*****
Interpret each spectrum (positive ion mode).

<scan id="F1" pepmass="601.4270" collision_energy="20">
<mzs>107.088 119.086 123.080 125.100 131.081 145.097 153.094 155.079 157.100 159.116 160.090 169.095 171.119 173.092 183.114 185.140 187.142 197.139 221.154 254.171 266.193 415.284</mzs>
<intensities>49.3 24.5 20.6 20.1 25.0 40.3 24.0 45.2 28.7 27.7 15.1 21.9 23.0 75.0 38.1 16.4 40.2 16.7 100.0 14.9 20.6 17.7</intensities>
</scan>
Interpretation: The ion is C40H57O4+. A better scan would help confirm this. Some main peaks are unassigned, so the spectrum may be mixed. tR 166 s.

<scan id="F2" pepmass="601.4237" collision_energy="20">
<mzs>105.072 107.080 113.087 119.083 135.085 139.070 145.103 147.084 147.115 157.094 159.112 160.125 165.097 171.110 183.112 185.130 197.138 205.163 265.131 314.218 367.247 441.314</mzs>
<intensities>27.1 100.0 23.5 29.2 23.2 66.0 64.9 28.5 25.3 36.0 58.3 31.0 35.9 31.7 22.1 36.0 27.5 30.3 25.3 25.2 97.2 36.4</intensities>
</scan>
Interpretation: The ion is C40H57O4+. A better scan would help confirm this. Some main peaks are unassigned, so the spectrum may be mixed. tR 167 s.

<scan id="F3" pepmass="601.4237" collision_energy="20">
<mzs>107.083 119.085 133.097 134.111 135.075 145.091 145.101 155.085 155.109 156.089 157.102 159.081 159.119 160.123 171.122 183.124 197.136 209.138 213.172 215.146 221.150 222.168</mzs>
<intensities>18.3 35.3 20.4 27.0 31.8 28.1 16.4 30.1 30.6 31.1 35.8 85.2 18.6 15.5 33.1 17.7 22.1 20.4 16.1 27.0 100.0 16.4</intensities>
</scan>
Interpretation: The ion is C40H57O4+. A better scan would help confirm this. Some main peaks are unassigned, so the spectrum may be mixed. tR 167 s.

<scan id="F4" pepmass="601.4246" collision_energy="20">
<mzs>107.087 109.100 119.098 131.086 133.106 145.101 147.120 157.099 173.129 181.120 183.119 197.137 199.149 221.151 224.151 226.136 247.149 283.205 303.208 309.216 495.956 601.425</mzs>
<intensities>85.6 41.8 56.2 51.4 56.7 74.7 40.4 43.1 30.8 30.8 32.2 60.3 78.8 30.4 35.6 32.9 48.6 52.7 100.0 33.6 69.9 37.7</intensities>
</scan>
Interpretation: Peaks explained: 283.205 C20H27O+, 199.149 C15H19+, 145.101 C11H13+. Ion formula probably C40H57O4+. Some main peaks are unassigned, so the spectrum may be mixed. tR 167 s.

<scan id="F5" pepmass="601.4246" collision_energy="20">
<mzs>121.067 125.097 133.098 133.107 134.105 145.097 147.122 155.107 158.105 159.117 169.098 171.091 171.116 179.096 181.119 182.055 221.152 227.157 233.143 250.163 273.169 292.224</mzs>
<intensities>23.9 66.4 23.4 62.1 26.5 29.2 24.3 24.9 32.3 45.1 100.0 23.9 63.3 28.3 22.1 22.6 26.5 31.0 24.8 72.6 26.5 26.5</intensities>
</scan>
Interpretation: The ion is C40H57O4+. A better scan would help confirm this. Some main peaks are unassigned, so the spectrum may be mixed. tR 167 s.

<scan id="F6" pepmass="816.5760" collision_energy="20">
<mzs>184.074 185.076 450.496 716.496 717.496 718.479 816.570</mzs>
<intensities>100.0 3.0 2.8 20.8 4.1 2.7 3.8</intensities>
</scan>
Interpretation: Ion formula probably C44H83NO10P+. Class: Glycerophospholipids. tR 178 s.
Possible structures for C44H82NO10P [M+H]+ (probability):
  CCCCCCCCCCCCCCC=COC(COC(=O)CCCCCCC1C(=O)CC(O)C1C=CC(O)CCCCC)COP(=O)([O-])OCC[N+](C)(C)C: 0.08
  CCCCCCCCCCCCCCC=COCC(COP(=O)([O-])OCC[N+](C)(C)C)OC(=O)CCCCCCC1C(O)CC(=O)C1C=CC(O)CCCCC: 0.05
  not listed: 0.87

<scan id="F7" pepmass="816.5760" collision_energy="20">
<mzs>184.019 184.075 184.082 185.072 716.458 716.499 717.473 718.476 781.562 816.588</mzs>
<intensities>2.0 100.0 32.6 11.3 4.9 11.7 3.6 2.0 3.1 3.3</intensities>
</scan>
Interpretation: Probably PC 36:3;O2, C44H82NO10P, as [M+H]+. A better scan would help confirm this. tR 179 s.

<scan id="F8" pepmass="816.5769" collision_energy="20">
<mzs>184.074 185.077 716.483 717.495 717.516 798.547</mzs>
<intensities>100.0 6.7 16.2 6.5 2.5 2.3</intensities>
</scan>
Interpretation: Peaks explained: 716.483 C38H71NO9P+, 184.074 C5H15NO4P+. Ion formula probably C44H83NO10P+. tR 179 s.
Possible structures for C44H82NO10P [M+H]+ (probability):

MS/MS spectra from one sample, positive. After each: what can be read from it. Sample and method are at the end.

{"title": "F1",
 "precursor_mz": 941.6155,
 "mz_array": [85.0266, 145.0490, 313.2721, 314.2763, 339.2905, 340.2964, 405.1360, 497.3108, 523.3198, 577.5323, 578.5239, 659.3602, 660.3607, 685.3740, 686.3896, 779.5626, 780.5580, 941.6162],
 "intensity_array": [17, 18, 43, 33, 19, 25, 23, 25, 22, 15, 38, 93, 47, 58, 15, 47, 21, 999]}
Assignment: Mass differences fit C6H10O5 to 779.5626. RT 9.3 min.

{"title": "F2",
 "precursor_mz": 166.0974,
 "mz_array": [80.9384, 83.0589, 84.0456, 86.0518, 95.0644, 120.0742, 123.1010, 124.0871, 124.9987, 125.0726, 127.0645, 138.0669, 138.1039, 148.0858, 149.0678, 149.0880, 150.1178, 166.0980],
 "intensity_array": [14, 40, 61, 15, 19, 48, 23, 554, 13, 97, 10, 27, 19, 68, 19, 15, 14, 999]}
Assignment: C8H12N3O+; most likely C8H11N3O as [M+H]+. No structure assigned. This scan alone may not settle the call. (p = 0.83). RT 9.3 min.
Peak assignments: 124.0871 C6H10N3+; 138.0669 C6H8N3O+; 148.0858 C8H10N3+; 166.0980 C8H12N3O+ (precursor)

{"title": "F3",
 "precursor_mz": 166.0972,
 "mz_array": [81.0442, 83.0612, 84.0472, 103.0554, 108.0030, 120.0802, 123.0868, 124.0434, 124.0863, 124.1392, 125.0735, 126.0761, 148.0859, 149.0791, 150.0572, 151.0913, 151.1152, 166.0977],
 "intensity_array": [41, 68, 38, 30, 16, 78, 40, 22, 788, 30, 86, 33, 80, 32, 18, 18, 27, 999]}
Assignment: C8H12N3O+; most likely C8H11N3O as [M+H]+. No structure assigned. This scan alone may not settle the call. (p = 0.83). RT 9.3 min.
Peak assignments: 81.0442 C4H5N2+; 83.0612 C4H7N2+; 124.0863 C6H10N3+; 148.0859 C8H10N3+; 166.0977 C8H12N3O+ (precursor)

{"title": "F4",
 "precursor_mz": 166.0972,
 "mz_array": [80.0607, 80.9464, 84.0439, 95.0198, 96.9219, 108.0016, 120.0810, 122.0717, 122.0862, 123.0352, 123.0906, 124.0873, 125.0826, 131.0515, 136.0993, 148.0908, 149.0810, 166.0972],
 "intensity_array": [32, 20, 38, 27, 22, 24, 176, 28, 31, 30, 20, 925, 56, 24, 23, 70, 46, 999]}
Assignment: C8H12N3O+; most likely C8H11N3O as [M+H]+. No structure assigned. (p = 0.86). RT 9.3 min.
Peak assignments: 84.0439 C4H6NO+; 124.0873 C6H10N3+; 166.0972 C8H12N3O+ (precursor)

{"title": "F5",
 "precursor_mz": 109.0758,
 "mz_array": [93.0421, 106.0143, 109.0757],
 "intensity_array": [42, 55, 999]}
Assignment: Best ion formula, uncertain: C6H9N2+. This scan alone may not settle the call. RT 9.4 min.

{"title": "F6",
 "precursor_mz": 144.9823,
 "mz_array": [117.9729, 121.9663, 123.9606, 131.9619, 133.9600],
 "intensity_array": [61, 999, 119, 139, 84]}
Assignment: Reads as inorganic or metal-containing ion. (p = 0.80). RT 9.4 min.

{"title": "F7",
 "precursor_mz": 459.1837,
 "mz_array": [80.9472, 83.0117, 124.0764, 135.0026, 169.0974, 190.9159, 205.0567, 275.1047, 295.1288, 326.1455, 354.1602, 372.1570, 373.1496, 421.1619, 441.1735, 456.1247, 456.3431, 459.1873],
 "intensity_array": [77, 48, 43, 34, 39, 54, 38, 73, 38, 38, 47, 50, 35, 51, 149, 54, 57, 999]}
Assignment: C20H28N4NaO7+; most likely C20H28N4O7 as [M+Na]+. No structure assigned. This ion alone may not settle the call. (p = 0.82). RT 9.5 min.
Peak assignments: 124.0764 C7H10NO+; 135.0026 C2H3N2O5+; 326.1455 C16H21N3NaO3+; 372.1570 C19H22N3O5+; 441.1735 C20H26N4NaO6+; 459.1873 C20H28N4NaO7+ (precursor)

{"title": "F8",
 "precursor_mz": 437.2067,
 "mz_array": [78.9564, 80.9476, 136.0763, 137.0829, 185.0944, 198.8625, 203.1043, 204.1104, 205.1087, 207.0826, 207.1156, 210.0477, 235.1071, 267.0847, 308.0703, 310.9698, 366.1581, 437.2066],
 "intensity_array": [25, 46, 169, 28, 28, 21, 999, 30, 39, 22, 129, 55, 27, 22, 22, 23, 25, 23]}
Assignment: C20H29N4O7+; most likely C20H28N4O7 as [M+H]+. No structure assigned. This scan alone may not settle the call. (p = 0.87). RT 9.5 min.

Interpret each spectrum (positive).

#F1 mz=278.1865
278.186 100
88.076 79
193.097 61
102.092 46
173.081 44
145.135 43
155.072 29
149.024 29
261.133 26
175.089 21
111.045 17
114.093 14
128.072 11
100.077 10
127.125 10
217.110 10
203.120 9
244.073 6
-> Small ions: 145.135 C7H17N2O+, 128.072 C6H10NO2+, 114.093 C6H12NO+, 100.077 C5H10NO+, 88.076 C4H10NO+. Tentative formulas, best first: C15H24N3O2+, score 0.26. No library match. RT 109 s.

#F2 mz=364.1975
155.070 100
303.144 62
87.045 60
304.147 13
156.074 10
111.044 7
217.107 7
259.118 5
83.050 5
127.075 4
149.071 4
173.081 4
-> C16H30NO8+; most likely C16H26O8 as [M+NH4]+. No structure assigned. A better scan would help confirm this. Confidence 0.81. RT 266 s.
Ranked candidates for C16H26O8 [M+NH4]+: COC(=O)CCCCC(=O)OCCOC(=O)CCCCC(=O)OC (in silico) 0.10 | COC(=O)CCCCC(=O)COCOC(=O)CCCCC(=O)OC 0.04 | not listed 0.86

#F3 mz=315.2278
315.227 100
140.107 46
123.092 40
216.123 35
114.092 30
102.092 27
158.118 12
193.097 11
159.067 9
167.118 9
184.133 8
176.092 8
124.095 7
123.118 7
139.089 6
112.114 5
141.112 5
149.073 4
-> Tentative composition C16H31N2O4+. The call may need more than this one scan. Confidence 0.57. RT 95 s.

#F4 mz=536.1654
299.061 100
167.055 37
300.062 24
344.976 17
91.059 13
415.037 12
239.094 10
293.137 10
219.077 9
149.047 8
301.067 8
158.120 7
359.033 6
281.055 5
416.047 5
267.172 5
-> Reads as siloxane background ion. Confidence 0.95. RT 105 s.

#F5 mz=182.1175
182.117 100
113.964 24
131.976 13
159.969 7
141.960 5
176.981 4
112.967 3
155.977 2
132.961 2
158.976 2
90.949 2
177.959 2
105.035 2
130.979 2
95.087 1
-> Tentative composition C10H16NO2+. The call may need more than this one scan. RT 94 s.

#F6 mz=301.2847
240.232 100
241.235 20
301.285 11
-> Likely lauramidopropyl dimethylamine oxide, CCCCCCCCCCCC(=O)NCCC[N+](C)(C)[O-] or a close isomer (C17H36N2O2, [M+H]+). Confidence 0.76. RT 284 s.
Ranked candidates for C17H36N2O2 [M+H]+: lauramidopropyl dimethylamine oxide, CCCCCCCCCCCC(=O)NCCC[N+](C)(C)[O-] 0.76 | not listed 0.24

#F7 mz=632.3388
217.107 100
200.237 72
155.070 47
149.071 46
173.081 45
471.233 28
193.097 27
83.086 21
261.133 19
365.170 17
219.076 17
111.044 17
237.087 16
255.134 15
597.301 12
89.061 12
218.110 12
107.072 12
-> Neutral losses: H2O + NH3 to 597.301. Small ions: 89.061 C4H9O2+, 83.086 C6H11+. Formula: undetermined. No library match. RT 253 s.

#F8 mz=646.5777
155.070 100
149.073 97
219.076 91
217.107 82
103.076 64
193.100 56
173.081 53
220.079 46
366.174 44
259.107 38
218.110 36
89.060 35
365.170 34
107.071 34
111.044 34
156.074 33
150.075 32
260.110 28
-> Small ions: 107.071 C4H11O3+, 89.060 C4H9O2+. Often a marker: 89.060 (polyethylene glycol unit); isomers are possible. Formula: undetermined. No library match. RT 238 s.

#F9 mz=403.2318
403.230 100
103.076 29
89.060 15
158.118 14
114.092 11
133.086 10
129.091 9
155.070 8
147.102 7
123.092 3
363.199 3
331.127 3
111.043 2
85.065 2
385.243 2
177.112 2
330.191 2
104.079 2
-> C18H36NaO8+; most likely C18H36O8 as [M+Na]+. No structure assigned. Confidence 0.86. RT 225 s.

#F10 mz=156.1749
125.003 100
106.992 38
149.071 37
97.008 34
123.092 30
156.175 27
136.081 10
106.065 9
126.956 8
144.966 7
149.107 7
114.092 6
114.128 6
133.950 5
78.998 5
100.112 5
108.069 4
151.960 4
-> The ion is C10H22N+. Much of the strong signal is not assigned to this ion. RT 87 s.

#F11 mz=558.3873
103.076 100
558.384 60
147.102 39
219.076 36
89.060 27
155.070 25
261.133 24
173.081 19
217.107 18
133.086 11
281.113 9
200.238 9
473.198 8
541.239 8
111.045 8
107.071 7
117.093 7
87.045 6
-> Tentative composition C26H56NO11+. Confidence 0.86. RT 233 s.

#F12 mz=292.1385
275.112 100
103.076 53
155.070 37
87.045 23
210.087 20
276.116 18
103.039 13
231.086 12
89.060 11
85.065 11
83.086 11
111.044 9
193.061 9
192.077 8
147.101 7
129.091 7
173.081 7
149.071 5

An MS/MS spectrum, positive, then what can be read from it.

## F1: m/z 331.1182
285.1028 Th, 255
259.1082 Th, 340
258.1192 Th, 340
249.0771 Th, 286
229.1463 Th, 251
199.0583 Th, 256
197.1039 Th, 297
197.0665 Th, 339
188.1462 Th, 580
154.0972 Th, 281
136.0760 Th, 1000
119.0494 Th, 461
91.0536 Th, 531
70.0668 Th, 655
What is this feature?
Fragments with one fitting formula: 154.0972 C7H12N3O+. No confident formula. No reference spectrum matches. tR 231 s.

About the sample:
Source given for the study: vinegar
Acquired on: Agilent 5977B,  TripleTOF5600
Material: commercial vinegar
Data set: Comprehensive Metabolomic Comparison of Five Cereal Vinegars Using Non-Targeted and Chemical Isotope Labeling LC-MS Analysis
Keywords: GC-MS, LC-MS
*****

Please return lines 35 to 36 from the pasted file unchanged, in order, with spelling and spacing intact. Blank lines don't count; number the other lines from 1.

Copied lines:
  not listed: 0.87

<scan id="F7" pepmass="816.5760" collision_energy="20">